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Do you cut the skin off apples for apple pie?

Whether or not to peel apples before making an apple pie is a debated topic among bakers. Some prefer to leave the peel on for added texture, flavor, and nutrition, while others find it gives an unpleasant mouthfeel. There are pros and cons to peeling vs. not peeling apples for pie that are worth considering before deciding on your approach.

Pros of Leaving Skin On

  • More fiber – Apple skin contains a significant amount of fiber that can provide health benefits and add textural interest.
  • More nutrients – Apple skin contains nutrients like vitamins A, C, E, K, calcium, and polyphenols that can be lost when peeled.
  • More flavor – The skin adds apple flavor and subtle bitterness that enhances the taste.
  • Easier prep – Not peeling saves time in preparation.
  • Added texture – The skin provides a delicate crunch to contrast the soft filling.
  • Better hold – The skin helps the apples hold their shape during cooking.

Cons of Leaving Skin On

  • Tougher texture – The skin can seem unpleasantly chewy if not cooked enough.
  • Appearance – Skins may give the filling a speckled look.
  • Wax coating – Wax on commercial apples should be washed off before cooking.
  • Pesticides – Unwashed skin may contain pesticide residues.

Whether the pros outweigh the cons depends on personal preference. Many bakers find the best approach is to peel only the top third of the apple skin to get some of the benefits without an overly tough texture.

Common Questions About Peeling Apples for Pie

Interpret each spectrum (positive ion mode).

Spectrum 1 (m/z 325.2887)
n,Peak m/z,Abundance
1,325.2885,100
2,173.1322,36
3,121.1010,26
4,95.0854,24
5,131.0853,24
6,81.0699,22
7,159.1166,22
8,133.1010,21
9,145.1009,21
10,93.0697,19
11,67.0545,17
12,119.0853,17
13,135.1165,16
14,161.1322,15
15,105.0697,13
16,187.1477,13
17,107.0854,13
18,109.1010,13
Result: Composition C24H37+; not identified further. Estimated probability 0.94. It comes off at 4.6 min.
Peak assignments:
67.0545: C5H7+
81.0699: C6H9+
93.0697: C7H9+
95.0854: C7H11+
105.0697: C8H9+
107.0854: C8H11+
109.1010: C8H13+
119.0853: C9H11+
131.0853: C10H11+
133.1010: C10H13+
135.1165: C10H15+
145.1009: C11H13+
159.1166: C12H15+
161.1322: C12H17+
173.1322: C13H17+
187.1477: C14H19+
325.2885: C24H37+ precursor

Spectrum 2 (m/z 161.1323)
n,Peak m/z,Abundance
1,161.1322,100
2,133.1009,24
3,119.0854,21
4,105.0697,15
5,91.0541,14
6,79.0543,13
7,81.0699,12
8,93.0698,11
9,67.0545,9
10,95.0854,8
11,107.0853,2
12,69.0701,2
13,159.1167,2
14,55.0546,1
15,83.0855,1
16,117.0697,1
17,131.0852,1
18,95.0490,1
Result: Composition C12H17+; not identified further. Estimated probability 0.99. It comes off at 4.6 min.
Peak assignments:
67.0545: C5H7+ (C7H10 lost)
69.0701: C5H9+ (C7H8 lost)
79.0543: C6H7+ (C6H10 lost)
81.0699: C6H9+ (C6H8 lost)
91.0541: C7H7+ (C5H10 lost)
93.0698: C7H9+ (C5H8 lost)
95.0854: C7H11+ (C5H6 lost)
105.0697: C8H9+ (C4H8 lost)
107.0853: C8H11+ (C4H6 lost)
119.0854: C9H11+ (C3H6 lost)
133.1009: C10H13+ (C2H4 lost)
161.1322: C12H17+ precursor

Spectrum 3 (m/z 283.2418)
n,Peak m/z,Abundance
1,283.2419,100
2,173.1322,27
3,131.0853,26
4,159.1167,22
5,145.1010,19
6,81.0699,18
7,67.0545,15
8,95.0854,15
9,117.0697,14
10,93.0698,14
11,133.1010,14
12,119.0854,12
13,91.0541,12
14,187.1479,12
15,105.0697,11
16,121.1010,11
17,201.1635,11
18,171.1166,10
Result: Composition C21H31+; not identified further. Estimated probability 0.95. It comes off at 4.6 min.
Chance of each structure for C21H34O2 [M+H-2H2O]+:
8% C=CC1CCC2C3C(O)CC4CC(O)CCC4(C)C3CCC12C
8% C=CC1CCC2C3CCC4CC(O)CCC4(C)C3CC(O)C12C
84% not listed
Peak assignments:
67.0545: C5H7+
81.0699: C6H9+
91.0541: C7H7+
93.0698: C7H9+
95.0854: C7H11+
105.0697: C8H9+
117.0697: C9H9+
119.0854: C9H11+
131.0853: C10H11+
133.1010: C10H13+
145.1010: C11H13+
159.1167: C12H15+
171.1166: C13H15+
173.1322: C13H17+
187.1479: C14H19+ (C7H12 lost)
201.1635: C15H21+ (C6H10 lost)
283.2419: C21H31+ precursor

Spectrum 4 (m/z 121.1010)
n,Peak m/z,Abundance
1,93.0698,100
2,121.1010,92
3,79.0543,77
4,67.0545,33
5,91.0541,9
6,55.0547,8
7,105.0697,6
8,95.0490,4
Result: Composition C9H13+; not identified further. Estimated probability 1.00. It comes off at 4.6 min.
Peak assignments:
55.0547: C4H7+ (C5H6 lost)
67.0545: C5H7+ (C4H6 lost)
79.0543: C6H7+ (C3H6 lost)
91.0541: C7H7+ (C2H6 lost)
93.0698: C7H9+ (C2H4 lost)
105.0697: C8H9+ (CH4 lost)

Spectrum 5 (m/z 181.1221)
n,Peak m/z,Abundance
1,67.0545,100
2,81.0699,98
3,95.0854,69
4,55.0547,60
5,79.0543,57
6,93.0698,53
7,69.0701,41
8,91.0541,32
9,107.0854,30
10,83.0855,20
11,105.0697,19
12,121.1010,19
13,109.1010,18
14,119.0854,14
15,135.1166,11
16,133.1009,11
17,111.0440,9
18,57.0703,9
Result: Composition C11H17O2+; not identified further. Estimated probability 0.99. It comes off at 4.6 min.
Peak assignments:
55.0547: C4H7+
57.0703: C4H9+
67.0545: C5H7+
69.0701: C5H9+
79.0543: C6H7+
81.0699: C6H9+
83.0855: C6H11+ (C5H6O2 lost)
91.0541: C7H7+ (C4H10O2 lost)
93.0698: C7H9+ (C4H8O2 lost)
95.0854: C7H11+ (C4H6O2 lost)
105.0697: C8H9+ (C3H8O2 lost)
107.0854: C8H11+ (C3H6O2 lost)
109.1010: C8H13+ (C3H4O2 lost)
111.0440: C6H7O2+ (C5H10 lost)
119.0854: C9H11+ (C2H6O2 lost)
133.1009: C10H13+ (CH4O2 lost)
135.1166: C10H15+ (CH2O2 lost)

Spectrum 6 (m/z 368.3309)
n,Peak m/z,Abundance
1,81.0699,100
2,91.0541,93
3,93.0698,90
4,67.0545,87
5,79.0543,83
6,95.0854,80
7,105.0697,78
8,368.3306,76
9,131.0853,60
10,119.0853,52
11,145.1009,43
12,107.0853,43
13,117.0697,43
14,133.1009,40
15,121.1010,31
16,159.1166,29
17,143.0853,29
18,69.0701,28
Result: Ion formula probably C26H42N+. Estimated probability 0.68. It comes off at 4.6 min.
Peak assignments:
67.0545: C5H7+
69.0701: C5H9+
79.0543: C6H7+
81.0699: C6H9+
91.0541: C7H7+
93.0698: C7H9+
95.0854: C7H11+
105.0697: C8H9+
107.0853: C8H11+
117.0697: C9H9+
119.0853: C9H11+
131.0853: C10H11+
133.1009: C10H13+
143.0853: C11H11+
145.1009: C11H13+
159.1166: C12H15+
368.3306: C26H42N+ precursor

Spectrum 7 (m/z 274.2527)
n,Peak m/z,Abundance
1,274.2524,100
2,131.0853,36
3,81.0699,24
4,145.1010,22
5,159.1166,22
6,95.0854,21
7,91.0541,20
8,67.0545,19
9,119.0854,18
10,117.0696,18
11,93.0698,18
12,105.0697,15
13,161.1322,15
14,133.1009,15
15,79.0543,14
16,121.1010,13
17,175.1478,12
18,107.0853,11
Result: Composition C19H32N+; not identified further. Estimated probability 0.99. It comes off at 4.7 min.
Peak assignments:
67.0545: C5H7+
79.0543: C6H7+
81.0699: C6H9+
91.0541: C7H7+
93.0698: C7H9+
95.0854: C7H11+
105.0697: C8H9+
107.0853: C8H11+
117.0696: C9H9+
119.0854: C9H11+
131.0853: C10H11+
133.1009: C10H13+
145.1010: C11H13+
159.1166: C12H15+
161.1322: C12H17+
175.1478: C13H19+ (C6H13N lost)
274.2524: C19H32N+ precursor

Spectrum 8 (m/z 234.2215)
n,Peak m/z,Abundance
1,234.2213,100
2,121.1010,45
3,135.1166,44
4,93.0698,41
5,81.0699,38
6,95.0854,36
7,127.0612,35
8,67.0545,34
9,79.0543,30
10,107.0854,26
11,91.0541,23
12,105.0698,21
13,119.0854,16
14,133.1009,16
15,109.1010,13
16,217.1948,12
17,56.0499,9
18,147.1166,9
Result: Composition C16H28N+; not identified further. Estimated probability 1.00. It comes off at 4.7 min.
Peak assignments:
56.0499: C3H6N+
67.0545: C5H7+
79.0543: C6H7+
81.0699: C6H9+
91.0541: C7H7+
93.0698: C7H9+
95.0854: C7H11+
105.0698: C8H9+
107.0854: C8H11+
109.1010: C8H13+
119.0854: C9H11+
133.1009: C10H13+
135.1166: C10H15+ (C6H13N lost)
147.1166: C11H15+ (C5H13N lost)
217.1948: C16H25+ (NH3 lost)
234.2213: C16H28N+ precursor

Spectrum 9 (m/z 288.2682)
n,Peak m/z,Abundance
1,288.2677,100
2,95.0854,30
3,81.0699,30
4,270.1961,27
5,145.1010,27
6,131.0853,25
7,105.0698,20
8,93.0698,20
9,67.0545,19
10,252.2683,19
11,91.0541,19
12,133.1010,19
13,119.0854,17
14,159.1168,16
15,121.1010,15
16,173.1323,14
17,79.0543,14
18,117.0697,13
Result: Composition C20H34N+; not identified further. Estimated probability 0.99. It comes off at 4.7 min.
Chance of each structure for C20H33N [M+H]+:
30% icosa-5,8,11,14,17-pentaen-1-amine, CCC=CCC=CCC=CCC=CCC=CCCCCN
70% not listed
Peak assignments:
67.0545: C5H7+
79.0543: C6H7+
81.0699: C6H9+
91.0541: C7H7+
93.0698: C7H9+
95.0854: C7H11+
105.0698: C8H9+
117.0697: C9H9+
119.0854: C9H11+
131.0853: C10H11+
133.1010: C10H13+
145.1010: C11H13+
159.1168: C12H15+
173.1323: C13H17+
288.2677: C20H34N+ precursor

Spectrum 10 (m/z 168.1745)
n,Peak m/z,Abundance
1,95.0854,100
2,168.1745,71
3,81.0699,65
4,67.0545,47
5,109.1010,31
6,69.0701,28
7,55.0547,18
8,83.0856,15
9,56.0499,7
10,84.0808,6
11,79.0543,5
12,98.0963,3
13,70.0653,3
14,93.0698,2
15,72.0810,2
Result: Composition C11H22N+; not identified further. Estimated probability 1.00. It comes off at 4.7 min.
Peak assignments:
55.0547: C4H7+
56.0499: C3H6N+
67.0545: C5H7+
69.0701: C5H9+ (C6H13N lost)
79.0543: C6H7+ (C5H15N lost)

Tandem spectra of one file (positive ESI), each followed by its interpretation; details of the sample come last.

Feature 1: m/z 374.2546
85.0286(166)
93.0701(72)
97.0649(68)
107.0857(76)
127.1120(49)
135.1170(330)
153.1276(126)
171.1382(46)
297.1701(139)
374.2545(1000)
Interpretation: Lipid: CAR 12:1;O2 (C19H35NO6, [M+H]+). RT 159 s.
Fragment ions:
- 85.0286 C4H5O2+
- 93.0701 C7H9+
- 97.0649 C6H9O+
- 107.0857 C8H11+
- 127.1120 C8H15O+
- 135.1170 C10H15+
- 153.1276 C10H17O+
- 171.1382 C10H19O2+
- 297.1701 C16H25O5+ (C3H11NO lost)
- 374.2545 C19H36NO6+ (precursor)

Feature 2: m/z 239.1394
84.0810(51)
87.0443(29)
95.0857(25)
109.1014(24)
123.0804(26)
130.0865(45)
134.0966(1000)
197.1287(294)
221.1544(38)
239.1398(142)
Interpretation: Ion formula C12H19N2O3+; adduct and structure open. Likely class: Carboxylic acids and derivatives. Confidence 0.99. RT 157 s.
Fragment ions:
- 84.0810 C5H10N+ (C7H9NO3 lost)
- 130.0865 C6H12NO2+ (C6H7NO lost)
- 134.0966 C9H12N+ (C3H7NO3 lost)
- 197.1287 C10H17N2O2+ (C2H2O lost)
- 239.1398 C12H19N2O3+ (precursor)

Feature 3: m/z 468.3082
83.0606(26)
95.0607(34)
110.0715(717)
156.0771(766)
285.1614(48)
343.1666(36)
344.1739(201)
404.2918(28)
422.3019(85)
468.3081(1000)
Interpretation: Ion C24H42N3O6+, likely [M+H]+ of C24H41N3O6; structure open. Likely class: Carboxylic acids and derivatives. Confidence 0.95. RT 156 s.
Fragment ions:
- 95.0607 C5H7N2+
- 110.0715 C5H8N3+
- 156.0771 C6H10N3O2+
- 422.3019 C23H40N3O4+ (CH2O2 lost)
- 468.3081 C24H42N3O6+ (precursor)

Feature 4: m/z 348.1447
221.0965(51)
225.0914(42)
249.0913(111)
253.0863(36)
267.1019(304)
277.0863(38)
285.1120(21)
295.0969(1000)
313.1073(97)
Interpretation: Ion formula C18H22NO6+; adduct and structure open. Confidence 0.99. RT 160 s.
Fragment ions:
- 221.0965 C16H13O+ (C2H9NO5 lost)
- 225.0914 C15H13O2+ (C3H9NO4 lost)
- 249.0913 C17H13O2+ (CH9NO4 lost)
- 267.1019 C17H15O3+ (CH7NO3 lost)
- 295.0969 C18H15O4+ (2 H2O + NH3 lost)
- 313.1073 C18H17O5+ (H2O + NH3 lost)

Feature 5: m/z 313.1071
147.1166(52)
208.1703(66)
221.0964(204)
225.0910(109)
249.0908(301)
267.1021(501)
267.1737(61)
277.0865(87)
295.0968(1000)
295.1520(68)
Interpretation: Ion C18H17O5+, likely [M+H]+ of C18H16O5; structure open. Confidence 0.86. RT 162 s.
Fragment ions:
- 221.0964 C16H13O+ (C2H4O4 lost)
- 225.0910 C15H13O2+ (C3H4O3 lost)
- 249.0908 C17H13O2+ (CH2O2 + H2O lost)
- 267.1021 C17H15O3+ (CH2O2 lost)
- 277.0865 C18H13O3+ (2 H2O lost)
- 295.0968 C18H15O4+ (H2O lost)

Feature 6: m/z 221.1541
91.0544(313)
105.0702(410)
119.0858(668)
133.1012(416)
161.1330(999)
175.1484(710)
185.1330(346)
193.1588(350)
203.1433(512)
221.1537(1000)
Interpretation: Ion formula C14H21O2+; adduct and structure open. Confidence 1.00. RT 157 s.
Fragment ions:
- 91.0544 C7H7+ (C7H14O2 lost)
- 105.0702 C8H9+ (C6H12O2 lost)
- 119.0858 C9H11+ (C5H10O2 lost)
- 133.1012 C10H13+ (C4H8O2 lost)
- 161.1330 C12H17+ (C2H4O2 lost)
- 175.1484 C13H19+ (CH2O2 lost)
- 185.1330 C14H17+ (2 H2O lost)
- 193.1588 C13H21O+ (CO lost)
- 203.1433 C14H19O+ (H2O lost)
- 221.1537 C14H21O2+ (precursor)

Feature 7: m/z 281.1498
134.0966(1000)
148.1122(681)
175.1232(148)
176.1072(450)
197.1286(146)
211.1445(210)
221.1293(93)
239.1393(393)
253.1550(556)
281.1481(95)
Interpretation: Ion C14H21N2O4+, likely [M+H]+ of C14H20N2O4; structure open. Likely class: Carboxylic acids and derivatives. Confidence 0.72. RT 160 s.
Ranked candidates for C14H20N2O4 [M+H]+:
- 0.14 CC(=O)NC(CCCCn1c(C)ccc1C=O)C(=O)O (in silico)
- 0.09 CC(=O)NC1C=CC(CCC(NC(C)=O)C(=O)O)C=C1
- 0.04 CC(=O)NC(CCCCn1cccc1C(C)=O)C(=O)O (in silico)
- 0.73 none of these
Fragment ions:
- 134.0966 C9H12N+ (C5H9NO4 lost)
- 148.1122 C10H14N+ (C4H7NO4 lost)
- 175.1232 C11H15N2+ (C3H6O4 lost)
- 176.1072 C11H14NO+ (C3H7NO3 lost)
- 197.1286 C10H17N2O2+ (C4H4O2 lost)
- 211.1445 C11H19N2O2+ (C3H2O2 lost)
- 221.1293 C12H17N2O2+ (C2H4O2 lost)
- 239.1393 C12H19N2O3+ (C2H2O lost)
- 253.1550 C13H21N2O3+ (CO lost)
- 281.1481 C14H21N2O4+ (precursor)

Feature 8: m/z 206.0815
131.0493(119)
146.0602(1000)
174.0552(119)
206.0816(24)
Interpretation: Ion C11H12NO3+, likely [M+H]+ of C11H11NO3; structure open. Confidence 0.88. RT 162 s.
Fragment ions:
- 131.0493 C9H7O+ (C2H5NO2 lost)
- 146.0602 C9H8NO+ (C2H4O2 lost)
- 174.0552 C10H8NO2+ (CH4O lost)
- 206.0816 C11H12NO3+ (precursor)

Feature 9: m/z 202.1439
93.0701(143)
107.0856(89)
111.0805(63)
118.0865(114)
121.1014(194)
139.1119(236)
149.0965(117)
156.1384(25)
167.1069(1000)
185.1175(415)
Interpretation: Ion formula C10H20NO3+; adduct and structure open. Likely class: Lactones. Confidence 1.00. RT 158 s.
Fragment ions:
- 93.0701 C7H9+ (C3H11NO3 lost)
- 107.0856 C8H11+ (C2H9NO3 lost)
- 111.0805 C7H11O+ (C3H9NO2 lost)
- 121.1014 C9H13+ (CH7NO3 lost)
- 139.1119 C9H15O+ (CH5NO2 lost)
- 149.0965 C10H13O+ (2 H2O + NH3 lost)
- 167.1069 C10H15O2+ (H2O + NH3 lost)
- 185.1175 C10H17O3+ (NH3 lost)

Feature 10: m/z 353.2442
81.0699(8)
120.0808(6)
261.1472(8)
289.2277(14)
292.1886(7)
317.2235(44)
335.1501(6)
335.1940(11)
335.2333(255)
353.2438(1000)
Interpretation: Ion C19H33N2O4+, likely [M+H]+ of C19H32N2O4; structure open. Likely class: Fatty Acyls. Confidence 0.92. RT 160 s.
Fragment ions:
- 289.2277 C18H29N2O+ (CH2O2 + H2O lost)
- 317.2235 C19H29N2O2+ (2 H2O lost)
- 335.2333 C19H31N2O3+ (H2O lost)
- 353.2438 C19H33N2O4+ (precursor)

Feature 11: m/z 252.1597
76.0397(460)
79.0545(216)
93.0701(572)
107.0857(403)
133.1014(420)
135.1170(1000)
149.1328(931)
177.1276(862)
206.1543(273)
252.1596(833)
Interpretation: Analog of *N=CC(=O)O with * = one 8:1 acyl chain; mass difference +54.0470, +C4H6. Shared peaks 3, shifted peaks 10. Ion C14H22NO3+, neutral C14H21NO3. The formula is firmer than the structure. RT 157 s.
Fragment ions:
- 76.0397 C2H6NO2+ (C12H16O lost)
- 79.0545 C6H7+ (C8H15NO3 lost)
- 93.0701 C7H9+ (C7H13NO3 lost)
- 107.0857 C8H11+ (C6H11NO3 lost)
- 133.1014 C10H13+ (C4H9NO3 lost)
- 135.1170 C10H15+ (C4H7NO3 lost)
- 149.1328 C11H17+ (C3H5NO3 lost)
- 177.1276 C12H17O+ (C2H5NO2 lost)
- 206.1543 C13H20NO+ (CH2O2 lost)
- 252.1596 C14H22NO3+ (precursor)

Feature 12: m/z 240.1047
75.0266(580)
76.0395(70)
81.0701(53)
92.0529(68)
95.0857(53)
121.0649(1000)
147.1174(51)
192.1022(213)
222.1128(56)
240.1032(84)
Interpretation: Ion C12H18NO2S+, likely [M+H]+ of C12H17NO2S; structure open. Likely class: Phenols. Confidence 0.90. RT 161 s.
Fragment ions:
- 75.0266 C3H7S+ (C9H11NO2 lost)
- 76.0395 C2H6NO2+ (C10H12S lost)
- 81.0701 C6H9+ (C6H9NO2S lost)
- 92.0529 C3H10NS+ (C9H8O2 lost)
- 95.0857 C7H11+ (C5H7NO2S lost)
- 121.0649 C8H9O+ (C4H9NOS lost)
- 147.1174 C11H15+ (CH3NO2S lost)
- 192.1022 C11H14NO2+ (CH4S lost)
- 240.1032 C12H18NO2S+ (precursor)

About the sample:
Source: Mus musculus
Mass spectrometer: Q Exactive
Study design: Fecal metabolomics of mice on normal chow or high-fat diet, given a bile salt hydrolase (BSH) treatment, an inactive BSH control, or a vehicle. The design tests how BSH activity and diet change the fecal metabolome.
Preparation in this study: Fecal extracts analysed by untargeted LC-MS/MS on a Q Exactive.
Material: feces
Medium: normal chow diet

Here are answers to some common questions about whether and how to peel apples for apple pies:

Should you peel Granny Smith apples for pie?

Granny Smiths have thin, tender skins that cook up nicely, so many bakers prefer to leave the skins on. Their tart flavor gets a boost from the skin as well. However, if you find the texture bothersome, go ahead and peel them.

Do you peel apples for Dutch apple pie?

Dutch apple pies traditionally do not have peeled apples. The slices are layered unpeeled both for appearance and the textural contrast. Some recipes may call for peeling if they want a softer pie filling.

Should apples be peeled for apple crumble?

Apple crumble recipes can go either way when it comes to peeling. The chunks of apple hold their shape well during baking, so leaving the skins on provides fiber and texture without becoming tough. However, peeling gives a more uniform appearance and softer chunks if desired.

Do you peel apples for apple turnovers?

For apple turnovers, it is best to peel the apples. The thin pastry layers and shape of turnovers mean the filling cooks longer than in a typical pie. Peeling prevents unpleasant toughness from developing.

Should you peel apples for apple pie filling?

If making a pie filling that will be used right away in pies, you can leave the peel on for added nutrition and texture. However, for canned or frozen pie fillings that will bake later, it is better to peel the apples. The extended cooking during canning and later baking can make skins too tough.

Do you peel pink lady apples for pie?

Pink lady apples have tender skins, so it is not necessary to peel them for pies. Leaving the skin on provides a pretty pink hue to the filling as well as fiber and nutrients. Just be sure to wash them well first.

Should you peel apples for apple crisp?

For a classic apple crisp, peeling is optional. Many recipes call for leaving the skin on since the chunks of apple hold their shape well during baking. The skins provide texture to contrast the crunchy topping. However, peel if you prefer a softer apple filling.

Do you peel apples for apple cake?

Apple cakes can go either way in terms of peeling. Sliced apples may be layered into cake unpeeled for appearance and added texture. However, diced apples are often peeled for a more uniform texture and appearance. Personal preference rules here.

Should apples be peeled for apple muffins?

For apple muffins, it is best to peel the apples. The diced pieces of apple will cook through fully during baking, and peeled chunks will be tender rather than tough. Leaving the peel on leads to an uneven texture.